Statement from Chair Deborah Kafoury
We are not ready to apply for Phase II of reopening.
People are working hard to slow the spread of COVID-19 by keeping their social circles small, staying close to home and wearing face coverings. As researchers learn more about this virus, we are finding out how it impacts young people, how severe the illness can be and the potential for lingering health issues, even after someone recovers.
We want to move cautiously toward reopening to avoid taking one step forward only to be forced to take two steps back. Phase II is a big step toward business as usual, and the virus is not sufficiently contained to allow us to take that step. Slow and steady will win this race.
Because of that, we are going to take a careful look at our numbers and how behaviors since mid-May are affecting our infection rates. Our collective choices over the Fourth of July weekend — and the choices we make today — will drive the infections we’ll see in three weeks.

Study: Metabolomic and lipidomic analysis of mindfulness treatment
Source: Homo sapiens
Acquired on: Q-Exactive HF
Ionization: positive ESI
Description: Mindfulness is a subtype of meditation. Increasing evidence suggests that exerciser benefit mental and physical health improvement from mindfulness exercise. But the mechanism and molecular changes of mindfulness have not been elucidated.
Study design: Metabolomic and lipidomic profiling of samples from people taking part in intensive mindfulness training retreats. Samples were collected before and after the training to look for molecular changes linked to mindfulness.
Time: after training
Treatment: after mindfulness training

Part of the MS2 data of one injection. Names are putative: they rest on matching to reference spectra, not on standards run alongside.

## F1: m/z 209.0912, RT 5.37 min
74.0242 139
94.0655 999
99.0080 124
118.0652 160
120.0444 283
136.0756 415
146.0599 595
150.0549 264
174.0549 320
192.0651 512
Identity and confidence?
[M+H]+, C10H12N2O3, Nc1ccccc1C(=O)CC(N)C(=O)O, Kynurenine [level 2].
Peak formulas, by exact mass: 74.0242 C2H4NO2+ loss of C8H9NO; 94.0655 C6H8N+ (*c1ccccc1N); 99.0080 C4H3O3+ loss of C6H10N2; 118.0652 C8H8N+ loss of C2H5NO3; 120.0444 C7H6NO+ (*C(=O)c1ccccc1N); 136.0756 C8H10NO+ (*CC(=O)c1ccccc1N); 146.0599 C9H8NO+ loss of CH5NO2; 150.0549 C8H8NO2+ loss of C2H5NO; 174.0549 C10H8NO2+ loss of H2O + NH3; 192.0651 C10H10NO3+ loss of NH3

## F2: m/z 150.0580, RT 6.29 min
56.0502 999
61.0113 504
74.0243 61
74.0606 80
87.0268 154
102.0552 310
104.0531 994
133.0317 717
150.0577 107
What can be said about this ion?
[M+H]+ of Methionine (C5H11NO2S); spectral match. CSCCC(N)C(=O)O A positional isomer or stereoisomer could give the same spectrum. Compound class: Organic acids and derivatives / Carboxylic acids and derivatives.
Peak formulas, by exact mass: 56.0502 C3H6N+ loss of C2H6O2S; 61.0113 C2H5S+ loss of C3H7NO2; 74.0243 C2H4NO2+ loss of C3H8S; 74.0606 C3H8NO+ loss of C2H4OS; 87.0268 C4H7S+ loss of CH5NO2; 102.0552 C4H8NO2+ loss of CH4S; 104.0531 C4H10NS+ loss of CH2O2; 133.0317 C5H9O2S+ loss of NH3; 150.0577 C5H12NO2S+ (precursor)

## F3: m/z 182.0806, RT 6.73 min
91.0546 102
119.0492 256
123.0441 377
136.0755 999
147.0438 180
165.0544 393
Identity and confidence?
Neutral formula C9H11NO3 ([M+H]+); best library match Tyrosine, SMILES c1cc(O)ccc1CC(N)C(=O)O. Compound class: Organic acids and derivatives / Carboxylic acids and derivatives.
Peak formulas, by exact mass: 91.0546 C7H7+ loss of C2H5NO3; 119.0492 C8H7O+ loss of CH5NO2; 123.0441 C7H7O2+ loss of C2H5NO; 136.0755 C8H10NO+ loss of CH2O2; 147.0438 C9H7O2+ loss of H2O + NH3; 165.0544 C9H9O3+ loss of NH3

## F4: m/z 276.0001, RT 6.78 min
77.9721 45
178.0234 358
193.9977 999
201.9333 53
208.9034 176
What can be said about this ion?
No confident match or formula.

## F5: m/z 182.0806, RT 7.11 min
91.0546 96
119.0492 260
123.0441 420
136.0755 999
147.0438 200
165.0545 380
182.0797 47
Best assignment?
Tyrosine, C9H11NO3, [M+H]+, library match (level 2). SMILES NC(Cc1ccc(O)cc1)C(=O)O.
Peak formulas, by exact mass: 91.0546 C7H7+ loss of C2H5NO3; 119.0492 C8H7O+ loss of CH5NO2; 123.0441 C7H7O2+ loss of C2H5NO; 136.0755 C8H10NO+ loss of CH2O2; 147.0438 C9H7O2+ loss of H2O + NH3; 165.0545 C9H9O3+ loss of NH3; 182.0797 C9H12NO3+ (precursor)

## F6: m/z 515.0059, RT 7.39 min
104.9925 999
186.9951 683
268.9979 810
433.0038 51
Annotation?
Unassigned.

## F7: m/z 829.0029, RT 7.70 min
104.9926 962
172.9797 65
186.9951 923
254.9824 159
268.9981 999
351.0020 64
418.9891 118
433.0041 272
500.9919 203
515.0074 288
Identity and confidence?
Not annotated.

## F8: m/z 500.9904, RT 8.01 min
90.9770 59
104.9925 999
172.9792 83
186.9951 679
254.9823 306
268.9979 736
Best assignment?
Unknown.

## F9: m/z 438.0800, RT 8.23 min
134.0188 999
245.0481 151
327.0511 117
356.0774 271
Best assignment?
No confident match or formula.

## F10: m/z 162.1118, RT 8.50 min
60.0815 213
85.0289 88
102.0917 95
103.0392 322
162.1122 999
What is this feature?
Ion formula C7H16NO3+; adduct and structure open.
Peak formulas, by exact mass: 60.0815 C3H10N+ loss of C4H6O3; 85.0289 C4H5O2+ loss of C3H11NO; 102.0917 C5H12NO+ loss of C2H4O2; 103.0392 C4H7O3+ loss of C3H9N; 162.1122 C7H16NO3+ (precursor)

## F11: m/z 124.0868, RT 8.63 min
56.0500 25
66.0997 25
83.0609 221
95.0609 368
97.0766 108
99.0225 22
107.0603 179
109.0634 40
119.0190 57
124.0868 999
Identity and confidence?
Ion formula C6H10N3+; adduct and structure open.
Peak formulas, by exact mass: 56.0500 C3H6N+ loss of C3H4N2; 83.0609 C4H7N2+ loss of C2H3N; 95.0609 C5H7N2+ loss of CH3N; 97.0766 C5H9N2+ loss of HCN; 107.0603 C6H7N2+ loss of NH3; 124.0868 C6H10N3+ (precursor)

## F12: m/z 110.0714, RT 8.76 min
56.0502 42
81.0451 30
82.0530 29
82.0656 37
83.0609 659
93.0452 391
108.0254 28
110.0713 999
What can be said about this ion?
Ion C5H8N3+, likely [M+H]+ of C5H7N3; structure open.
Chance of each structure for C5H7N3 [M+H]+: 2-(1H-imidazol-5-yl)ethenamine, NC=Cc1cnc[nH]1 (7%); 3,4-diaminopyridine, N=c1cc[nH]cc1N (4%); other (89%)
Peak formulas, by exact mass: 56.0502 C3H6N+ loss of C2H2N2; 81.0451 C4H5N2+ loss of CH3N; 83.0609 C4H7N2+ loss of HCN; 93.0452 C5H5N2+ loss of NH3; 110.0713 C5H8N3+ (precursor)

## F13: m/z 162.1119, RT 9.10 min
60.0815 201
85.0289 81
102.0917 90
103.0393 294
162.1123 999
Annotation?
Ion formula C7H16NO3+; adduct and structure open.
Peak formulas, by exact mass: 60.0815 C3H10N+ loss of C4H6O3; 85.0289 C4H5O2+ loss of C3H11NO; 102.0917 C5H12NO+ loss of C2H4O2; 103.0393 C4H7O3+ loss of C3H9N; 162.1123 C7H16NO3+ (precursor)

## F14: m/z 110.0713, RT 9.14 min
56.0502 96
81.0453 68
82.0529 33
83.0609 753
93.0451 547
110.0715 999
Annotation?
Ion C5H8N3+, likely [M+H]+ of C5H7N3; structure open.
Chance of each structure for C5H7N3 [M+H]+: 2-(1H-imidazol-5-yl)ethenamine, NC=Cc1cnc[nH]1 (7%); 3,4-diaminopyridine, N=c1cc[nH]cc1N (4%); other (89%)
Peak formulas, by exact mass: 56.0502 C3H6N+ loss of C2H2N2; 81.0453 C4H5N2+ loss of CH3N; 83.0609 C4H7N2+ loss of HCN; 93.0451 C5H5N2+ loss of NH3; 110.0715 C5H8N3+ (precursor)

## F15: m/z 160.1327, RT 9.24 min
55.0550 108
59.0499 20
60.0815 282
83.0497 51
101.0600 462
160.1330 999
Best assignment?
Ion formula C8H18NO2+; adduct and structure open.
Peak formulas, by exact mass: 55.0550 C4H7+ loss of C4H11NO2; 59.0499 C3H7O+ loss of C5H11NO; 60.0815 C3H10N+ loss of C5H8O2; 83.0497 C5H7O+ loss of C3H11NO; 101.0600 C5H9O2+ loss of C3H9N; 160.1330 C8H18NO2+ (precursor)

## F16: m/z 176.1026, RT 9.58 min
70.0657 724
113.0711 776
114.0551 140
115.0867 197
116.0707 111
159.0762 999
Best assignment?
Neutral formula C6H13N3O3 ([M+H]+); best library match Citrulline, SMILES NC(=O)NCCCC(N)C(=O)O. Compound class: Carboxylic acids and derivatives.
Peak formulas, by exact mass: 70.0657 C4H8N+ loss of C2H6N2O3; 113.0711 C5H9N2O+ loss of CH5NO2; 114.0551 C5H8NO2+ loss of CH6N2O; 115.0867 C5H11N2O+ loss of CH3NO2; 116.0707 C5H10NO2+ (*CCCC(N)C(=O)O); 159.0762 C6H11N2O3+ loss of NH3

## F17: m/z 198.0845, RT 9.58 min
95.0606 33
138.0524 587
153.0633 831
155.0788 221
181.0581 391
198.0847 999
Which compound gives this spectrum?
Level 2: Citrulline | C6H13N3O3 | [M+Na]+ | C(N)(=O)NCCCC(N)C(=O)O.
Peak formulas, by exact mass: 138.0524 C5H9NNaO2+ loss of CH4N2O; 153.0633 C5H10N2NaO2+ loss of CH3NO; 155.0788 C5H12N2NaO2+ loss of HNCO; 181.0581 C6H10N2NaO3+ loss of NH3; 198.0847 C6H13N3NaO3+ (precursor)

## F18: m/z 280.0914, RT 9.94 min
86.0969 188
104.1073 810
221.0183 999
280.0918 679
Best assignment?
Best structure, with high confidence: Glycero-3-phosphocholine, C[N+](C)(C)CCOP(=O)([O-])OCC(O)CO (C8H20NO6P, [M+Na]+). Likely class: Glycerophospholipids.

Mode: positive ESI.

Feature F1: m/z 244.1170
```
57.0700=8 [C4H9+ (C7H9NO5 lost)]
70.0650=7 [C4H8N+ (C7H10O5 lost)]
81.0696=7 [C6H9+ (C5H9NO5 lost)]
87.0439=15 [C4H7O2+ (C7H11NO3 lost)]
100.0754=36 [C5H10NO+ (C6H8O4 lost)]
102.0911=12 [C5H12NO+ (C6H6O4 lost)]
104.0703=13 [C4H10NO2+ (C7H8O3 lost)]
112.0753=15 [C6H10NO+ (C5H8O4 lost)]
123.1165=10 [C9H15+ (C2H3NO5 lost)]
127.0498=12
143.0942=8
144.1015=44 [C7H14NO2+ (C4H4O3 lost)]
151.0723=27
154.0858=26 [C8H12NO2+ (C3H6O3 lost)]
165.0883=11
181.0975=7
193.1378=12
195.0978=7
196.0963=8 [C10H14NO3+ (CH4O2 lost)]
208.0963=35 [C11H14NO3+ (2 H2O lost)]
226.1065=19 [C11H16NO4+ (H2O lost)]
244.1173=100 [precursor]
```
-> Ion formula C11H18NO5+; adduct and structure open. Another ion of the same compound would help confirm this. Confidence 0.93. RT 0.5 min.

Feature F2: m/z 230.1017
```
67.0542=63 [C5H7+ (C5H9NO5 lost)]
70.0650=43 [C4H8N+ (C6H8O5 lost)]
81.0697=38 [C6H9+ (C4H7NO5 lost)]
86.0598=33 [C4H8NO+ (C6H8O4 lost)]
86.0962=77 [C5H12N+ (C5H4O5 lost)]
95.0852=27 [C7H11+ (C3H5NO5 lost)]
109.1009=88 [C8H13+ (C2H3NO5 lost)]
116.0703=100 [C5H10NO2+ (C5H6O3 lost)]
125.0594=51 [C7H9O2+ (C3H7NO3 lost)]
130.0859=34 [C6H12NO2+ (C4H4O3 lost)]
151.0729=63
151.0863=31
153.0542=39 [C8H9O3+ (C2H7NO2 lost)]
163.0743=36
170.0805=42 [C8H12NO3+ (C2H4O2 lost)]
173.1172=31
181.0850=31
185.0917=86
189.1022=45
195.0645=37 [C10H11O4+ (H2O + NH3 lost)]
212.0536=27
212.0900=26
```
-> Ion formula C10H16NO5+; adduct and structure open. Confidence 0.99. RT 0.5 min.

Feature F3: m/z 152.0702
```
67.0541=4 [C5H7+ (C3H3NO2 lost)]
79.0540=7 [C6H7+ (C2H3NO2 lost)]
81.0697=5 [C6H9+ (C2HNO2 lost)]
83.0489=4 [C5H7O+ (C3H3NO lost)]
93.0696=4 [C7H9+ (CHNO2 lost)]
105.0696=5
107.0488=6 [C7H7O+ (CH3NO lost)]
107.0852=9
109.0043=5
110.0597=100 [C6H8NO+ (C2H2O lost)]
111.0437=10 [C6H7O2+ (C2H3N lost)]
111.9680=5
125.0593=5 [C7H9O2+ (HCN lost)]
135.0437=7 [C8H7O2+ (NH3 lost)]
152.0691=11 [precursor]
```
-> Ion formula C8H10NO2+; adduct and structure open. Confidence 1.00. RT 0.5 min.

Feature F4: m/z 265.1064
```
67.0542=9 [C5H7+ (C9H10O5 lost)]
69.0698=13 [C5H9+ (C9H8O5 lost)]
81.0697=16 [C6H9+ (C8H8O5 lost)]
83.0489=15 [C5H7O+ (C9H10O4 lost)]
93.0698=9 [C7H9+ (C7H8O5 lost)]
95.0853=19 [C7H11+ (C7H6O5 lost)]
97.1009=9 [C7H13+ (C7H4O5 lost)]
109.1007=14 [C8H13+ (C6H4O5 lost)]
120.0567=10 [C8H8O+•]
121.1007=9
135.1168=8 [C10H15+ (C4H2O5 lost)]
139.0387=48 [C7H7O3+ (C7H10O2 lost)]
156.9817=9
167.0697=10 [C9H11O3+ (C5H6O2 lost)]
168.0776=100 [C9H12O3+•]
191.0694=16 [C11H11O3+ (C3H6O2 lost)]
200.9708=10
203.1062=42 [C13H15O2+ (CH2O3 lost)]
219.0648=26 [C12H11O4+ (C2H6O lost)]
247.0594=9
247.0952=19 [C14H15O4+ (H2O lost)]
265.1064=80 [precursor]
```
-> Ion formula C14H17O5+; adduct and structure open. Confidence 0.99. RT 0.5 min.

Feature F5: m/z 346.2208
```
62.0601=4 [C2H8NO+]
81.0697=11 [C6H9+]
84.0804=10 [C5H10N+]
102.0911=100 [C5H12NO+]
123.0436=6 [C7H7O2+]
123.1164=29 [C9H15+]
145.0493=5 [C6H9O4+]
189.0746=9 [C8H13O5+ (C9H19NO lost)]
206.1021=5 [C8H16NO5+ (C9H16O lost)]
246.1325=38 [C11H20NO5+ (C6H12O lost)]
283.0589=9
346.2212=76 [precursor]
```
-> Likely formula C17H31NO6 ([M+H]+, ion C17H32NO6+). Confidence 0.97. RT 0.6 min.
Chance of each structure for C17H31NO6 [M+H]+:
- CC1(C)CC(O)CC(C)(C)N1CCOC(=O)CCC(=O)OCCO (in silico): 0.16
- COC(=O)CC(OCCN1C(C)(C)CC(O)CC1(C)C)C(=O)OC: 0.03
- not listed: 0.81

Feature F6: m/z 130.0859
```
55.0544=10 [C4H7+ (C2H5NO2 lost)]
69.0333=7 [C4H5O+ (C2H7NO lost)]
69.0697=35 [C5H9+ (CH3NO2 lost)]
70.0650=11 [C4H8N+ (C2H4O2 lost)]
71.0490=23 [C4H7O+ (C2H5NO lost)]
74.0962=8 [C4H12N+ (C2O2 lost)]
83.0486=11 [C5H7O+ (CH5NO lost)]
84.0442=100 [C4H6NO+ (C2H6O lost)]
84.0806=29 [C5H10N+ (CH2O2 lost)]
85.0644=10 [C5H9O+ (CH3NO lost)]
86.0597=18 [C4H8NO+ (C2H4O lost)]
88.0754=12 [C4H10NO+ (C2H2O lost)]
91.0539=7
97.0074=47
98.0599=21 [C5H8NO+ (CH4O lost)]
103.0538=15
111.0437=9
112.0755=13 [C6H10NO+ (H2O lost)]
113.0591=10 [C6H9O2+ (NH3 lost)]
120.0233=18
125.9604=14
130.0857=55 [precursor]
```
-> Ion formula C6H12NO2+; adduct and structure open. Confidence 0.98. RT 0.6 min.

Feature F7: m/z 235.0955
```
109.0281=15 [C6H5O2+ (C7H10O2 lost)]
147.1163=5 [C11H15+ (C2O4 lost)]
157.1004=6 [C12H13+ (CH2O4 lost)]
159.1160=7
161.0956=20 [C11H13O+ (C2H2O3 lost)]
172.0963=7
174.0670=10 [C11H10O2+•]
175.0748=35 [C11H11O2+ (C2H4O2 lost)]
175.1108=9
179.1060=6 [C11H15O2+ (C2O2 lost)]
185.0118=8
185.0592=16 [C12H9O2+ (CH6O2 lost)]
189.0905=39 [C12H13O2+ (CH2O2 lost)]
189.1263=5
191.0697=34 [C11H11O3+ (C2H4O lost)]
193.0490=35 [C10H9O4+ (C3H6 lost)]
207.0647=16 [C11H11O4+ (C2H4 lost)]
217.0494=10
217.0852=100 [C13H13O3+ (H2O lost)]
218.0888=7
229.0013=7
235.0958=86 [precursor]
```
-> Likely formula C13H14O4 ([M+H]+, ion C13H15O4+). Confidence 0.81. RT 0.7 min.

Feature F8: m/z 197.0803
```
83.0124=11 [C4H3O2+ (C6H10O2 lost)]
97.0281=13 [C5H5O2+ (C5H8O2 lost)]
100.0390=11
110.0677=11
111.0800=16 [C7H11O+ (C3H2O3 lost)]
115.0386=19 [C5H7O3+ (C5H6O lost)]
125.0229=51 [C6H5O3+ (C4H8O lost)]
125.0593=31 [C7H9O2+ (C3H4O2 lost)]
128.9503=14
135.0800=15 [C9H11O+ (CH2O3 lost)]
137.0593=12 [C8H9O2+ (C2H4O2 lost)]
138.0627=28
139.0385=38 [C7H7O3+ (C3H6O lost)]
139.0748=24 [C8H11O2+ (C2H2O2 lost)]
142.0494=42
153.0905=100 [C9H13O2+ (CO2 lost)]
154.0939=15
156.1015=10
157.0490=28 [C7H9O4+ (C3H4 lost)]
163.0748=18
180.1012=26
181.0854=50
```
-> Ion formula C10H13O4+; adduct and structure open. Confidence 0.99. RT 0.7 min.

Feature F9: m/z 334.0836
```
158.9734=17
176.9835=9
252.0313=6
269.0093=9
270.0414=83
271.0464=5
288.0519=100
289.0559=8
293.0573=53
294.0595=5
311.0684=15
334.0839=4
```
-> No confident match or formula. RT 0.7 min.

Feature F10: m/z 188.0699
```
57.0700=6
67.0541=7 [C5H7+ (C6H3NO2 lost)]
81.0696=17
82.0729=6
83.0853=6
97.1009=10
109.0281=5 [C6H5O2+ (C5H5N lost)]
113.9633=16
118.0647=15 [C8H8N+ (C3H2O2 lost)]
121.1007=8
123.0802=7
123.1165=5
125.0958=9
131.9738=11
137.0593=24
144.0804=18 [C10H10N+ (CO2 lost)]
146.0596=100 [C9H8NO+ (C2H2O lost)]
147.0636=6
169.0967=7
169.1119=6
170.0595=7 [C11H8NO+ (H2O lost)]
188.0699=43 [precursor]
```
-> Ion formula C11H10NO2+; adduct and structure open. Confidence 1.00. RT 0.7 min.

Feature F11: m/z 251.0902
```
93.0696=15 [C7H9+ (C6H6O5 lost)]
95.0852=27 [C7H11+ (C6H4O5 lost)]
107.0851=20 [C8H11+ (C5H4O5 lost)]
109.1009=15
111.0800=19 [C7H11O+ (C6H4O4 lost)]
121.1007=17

We have ramped up contact tracing of positive cases and outreach to affected communities, and we’re helping those infected so they can isolate until they are recovered.
We are all connected and our individual actions can make the difference for everyone. Until it’s clear the virus is better controlled we’re asking people to continue to work to slow the spread.
Face coverings reduce the spread by blocking droplets and are required in all indoor public spaces, except on those under 12 or with a medical condition that prevents them from wearing one..
Continue to keep your “social bubble” small, reintroducing friends and family slowly, outdoors whenever possible.
Prevention measures — hand washing, face coverings, and sanitizers — are still needed in any gathering, especially when we are socializing with family and close friends from different households.
Continue to keep activities close to home.